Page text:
Elizabeth Alexeievna (Louise of Baden)

Elizabeth Alexeievna
Empress Elisabeth Alexeievna by Vigee-Le Brun (1795, Castle of Wolfsgarten).jpg
Portrait of the Tsaritsa Elizabeth Alexeievna by Madame Lebrun. The Empress later sent this portrait as a gift to her mother
Empress consort of Russia
Tenure24 March 1801 – 1 December 1825
Coronation15 September 1801
BornPrincess Louise Marie Auguste of Baden
(1779-01-24)24 January 1779
Karlsruhe, Baden
Died16 May 1826(1826-05-16) (aged 47)
Belyov, Russian Empire
Alexander I of Russia
(m. 1793; died 1825)
IssueGrand Duchess Maria Alexandrovna
Grand Duchess Elizabeth Alexandrovna
FatherCharles Louis, Hereditary Prince of Baden
MotherLandgravine Amalie of Hesse-Darmstadt
ReligionRussian Orthodox
prev. Lutheranism

Princess Louise of Baden (13/24 January 1779 – 4 May/16 May 1826) was, later known as Elizabeth Alexeievna (Russian: Елизавета Алексеевна), the Empress of Russia during her marriage with Emperor Alexander I.

Born Princess Louise of Baden, she was a daughter of Charles Louis, Hereditary Prince of Baden, and his wife, Landgravine Amalie of Hesse-Darmstadt. She grew up in a close, warm family environment in Karlsruhe during the long reign of her grandfather Charles Frederick, Margrave of Baden.

Princess Louise came to Russia in November 1792, when she was chosen by Empress Catherine II of Russia as a bride for her eldest grandson, Grand Duke Alexander Pavlovich of Russia, the future Tsar Alexander I. Louise converted to the Orthodox Church, took the title of Grand Duchess of Russia and traded the name Louise Maria for Elizabeth Alexeievna. She married Alexander on 28 September 1793, when he was fifteen and she was fourteen. Initially the marriage was happy. Elizabeth was beautiful, but shy and withdrawn. She had two daughters, but both died in early childhood. During the reign of her father-in-law, Tsar Paul I, Elizabeth supported her husband's policies and she was with him on the night of Paul’s assassination.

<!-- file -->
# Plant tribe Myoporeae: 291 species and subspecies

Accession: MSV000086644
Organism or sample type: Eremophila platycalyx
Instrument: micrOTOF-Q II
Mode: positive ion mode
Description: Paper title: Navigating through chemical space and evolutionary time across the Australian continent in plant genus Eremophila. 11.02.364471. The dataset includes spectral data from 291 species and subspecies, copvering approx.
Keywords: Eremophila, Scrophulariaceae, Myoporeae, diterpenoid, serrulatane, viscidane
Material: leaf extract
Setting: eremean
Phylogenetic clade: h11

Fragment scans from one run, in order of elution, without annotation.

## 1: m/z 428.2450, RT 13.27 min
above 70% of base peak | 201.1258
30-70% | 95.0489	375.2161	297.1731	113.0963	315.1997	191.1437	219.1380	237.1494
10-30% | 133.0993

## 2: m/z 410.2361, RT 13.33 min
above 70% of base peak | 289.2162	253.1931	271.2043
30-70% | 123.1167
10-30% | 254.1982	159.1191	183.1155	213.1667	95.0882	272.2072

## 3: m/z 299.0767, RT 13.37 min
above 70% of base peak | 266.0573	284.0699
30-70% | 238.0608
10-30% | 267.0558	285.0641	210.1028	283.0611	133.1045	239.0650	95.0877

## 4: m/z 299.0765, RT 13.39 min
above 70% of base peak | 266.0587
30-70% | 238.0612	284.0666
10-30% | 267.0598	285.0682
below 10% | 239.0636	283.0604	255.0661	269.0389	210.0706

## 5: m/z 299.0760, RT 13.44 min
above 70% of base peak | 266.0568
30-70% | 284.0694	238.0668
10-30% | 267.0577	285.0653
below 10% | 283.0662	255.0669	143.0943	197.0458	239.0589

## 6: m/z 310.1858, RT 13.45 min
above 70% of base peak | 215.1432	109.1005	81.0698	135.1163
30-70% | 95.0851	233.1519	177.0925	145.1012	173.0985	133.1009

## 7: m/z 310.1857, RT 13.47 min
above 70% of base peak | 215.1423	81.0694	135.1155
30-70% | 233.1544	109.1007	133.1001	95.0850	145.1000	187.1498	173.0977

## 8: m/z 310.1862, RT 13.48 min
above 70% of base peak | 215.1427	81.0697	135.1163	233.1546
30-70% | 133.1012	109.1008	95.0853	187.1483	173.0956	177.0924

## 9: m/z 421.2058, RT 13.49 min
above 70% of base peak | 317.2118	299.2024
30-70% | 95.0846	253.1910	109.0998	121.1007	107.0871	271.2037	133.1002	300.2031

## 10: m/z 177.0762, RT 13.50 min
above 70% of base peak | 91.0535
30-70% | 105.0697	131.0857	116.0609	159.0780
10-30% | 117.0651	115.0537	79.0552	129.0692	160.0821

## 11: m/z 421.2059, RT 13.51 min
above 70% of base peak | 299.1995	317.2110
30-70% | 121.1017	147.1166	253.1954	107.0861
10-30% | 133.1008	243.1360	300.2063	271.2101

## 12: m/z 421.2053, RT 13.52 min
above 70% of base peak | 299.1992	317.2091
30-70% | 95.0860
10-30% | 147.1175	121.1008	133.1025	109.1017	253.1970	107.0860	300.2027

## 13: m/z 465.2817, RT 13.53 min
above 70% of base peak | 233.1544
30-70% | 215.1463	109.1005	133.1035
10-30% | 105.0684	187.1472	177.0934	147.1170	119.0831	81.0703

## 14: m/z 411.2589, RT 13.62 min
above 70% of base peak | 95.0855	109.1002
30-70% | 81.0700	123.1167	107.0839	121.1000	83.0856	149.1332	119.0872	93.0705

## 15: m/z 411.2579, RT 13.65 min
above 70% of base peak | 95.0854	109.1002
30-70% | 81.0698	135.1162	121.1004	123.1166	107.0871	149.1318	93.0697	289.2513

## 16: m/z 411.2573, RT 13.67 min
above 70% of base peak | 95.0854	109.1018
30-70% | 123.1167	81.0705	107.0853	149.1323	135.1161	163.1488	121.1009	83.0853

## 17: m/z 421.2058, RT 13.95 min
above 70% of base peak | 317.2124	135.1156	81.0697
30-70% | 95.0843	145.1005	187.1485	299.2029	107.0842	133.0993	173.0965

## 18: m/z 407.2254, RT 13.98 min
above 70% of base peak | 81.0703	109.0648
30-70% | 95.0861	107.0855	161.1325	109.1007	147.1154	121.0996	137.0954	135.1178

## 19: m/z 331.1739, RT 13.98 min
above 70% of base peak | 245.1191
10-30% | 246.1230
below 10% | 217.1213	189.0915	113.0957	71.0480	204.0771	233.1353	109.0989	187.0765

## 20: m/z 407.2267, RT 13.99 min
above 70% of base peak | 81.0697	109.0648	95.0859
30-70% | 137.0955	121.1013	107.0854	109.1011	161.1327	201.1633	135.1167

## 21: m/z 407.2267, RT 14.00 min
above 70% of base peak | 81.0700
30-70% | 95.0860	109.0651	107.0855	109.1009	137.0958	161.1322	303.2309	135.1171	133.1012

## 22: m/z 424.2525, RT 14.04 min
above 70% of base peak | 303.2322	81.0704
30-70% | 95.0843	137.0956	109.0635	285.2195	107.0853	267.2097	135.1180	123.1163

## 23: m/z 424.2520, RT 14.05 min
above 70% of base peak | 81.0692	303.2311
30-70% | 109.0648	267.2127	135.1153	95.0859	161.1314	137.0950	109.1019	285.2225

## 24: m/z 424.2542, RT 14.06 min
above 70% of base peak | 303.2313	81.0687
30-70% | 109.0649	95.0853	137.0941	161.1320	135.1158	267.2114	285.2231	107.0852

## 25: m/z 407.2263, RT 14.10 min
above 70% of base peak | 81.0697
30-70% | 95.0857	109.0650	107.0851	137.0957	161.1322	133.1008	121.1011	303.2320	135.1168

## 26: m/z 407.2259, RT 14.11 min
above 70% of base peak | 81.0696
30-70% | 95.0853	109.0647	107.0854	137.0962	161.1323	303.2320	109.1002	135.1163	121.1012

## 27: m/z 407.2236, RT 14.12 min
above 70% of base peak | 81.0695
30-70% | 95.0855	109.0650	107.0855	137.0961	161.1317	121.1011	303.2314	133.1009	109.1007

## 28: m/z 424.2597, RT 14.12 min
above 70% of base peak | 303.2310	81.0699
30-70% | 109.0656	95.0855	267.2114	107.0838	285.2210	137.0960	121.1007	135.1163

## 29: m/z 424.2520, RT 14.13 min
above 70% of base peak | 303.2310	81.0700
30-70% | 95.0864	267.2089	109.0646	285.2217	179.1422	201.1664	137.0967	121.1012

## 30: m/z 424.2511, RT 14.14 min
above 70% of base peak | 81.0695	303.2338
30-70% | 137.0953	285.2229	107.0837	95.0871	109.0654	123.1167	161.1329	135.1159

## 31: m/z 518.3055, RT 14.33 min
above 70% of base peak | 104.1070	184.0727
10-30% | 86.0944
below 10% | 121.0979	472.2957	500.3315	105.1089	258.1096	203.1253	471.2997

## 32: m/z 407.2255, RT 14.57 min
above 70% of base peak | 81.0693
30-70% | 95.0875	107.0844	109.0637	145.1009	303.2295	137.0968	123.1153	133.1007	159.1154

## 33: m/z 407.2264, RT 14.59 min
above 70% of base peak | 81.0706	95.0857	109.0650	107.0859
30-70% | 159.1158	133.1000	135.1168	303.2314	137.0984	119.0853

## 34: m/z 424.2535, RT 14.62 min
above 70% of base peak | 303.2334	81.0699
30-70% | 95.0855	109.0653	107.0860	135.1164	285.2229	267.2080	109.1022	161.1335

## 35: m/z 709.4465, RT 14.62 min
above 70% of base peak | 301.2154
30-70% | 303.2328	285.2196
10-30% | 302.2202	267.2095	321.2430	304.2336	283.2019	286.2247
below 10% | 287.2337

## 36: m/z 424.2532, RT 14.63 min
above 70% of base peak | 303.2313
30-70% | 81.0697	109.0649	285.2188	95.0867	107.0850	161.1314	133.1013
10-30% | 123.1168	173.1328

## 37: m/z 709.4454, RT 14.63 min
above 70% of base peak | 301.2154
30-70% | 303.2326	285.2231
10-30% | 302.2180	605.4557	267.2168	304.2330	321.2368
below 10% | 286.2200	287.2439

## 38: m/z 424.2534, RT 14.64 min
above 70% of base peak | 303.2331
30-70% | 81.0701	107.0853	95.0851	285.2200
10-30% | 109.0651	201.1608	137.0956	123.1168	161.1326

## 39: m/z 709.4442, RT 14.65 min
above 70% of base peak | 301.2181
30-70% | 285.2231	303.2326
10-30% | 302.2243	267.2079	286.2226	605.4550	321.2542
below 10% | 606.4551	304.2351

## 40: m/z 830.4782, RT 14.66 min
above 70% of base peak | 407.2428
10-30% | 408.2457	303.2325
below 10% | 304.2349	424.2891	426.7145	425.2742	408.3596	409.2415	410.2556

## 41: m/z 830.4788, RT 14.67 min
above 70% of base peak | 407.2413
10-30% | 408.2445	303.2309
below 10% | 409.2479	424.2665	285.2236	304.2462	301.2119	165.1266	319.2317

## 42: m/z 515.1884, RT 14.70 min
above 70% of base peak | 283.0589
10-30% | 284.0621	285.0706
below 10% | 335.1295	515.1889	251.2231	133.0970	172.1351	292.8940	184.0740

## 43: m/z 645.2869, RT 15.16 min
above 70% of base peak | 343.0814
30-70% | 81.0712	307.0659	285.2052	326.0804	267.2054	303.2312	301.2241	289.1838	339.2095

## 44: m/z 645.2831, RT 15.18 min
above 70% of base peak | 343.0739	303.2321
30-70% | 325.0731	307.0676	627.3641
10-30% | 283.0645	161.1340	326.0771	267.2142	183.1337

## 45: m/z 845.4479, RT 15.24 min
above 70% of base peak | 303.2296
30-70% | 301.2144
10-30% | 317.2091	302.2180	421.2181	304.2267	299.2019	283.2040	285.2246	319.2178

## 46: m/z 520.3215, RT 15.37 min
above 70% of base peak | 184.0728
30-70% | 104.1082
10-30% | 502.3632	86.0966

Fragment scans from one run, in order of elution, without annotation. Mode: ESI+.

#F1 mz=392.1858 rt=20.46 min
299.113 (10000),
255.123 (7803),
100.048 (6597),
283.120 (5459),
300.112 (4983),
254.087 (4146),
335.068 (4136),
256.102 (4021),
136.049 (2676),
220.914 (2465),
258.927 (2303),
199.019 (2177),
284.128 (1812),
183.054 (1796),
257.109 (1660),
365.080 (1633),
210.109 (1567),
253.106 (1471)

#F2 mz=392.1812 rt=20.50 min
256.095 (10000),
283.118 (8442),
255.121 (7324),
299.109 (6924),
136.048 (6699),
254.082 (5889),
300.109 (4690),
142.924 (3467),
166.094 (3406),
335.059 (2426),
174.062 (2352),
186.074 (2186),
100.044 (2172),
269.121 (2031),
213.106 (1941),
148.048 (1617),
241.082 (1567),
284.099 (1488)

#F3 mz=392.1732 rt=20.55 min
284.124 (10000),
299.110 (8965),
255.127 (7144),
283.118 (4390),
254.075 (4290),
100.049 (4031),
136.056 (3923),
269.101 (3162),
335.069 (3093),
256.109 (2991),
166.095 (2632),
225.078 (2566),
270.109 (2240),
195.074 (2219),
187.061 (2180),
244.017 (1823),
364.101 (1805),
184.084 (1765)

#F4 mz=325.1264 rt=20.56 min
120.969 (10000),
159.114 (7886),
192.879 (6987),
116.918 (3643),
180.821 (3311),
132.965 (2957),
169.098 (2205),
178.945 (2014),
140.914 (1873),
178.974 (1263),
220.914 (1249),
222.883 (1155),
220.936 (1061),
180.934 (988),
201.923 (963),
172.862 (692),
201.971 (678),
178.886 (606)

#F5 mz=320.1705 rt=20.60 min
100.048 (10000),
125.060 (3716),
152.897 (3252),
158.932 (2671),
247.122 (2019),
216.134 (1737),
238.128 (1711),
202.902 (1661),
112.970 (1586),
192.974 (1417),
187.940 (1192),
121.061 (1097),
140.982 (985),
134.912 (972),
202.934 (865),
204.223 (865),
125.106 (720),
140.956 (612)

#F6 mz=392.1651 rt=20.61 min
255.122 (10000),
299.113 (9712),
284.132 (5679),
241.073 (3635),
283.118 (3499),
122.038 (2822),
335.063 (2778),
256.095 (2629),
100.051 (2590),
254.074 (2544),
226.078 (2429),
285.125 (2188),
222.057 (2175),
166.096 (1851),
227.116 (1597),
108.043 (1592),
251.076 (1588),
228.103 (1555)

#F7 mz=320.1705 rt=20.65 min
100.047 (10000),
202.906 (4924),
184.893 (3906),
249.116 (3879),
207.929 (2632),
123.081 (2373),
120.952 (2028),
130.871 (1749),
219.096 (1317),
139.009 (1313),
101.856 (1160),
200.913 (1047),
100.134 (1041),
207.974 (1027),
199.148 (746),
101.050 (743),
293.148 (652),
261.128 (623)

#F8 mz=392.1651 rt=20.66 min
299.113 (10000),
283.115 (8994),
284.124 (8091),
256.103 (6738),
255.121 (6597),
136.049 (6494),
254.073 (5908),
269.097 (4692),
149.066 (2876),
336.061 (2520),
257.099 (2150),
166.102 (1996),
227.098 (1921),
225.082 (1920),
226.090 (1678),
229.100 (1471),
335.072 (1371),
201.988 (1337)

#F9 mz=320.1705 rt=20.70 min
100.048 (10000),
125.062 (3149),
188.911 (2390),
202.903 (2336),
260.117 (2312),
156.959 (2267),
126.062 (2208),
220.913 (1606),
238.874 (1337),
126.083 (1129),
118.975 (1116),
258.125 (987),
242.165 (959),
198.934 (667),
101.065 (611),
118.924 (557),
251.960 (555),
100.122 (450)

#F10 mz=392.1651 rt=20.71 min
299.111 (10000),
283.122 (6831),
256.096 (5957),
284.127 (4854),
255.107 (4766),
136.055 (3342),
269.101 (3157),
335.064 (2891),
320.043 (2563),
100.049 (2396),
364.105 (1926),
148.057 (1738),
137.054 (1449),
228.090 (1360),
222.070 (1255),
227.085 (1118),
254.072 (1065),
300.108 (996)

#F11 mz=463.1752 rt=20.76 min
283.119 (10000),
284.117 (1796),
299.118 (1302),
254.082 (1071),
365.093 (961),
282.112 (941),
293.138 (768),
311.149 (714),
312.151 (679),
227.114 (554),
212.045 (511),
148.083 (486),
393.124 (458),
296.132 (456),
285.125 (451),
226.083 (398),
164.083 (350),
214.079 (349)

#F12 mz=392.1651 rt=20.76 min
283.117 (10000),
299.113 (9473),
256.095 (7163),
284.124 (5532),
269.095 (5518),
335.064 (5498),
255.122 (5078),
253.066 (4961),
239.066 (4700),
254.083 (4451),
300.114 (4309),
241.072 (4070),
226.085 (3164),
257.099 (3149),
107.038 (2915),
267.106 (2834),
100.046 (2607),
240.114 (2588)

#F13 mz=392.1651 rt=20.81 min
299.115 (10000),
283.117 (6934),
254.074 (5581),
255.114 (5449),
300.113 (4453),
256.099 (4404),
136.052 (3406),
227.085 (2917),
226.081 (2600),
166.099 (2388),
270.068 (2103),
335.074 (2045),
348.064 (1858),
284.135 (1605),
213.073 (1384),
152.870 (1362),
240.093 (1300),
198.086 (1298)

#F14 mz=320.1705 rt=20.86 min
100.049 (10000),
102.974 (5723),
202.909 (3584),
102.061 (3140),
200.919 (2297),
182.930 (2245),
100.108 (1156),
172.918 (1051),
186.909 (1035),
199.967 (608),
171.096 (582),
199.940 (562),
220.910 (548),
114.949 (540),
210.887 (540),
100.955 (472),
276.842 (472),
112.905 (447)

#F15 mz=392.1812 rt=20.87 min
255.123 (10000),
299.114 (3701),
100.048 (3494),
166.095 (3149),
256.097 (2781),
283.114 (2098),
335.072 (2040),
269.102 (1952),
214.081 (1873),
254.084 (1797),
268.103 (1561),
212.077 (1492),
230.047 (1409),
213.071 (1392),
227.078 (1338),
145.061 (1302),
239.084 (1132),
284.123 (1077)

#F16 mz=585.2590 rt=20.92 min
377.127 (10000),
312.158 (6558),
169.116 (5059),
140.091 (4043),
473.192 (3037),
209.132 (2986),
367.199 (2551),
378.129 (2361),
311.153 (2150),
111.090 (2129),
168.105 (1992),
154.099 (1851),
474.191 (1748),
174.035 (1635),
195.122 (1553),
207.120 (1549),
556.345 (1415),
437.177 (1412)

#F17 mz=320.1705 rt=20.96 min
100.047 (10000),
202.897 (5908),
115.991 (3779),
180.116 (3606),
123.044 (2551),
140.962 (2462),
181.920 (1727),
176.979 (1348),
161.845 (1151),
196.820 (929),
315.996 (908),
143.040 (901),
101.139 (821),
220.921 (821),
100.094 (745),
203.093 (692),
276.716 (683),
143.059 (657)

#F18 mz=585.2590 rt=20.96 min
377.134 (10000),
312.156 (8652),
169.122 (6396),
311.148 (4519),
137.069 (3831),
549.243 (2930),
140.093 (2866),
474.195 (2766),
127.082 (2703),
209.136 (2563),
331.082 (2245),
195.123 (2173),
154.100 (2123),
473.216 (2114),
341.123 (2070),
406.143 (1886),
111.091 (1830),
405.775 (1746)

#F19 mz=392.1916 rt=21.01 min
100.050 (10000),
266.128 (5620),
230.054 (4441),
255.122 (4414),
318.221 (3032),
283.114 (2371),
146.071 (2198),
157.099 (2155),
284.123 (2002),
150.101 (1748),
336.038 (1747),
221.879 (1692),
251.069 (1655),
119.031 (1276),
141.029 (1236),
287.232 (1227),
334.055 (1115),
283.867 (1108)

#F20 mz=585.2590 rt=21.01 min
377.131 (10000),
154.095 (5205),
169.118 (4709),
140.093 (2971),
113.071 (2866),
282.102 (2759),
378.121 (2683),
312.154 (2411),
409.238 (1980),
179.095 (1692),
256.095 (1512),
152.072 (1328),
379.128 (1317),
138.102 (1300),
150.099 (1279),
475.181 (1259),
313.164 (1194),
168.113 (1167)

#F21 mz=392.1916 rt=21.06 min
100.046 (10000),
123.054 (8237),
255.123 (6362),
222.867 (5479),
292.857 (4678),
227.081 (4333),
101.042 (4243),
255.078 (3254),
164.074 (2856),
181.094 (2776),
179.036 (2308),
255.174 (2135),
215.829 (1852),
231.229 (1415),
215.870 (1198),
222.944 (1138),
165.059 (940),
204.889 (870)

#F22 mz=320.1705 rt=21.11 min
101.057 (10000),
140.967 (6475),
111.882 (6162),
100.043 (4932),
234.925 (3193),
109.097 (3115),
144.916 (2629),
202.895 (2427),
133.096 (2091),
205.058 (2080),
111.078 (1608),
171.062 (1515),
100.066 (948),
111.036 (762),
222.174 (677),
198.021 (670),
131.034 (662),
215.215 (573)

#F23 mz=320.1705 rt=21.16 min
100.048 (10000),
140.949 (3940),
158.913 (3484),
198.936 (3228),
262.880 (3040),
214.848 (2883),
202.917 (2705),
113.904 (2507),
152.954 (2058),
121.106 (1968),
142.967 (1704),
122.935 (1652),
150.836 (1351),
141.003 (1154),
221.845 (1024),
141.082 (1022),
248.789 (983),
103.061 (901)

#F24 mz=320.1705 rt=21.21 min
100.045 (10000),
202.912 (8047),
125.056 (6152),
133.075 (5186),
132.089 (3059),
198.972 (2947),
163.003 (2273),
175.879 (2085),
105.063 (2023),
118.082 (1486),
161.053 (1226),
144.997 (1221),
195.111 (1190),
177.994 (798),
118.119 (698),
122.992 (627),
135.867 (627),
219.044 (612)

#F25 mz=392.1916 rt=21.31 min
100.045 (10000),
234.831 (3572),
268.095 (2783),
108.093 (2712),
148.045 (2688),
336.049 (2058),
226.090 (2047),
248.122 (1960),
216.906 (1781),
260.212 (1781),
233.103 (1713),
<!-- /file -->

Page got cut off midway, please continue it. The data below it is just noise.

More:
As empress consort, Elizabeth Alexeievna took part in Court life and the duties of representation, but the role of first lady in the Empire was reserved for her mother-in-law, Maria Feodorovna, who played a more prominent position than the young empress. For almost two decades, Alexander I and Elizabeth lived in harmony, but led separate lives, with both having affairs. She was neither popular in Russia nor much loved by her Romanov relations. Elizabeth Alexeievna did not play any major political role, but during the Napoleonic Wars, she was a reliable supporter of her husband's policies. She joined her husband at the Congress of Vienna in 1814. After many years living apart, Elizabeth and Alexander I reconciled in the early 1820s. By 1824, they were once again the happy couple of their youth. As Elizabeth's health was fragile, they moved to Taganrog, where Emperor Alexander died in December 1825. Empress Elizabeth died on her return journey to the capital, five months after her husband's death.

Princess of Baden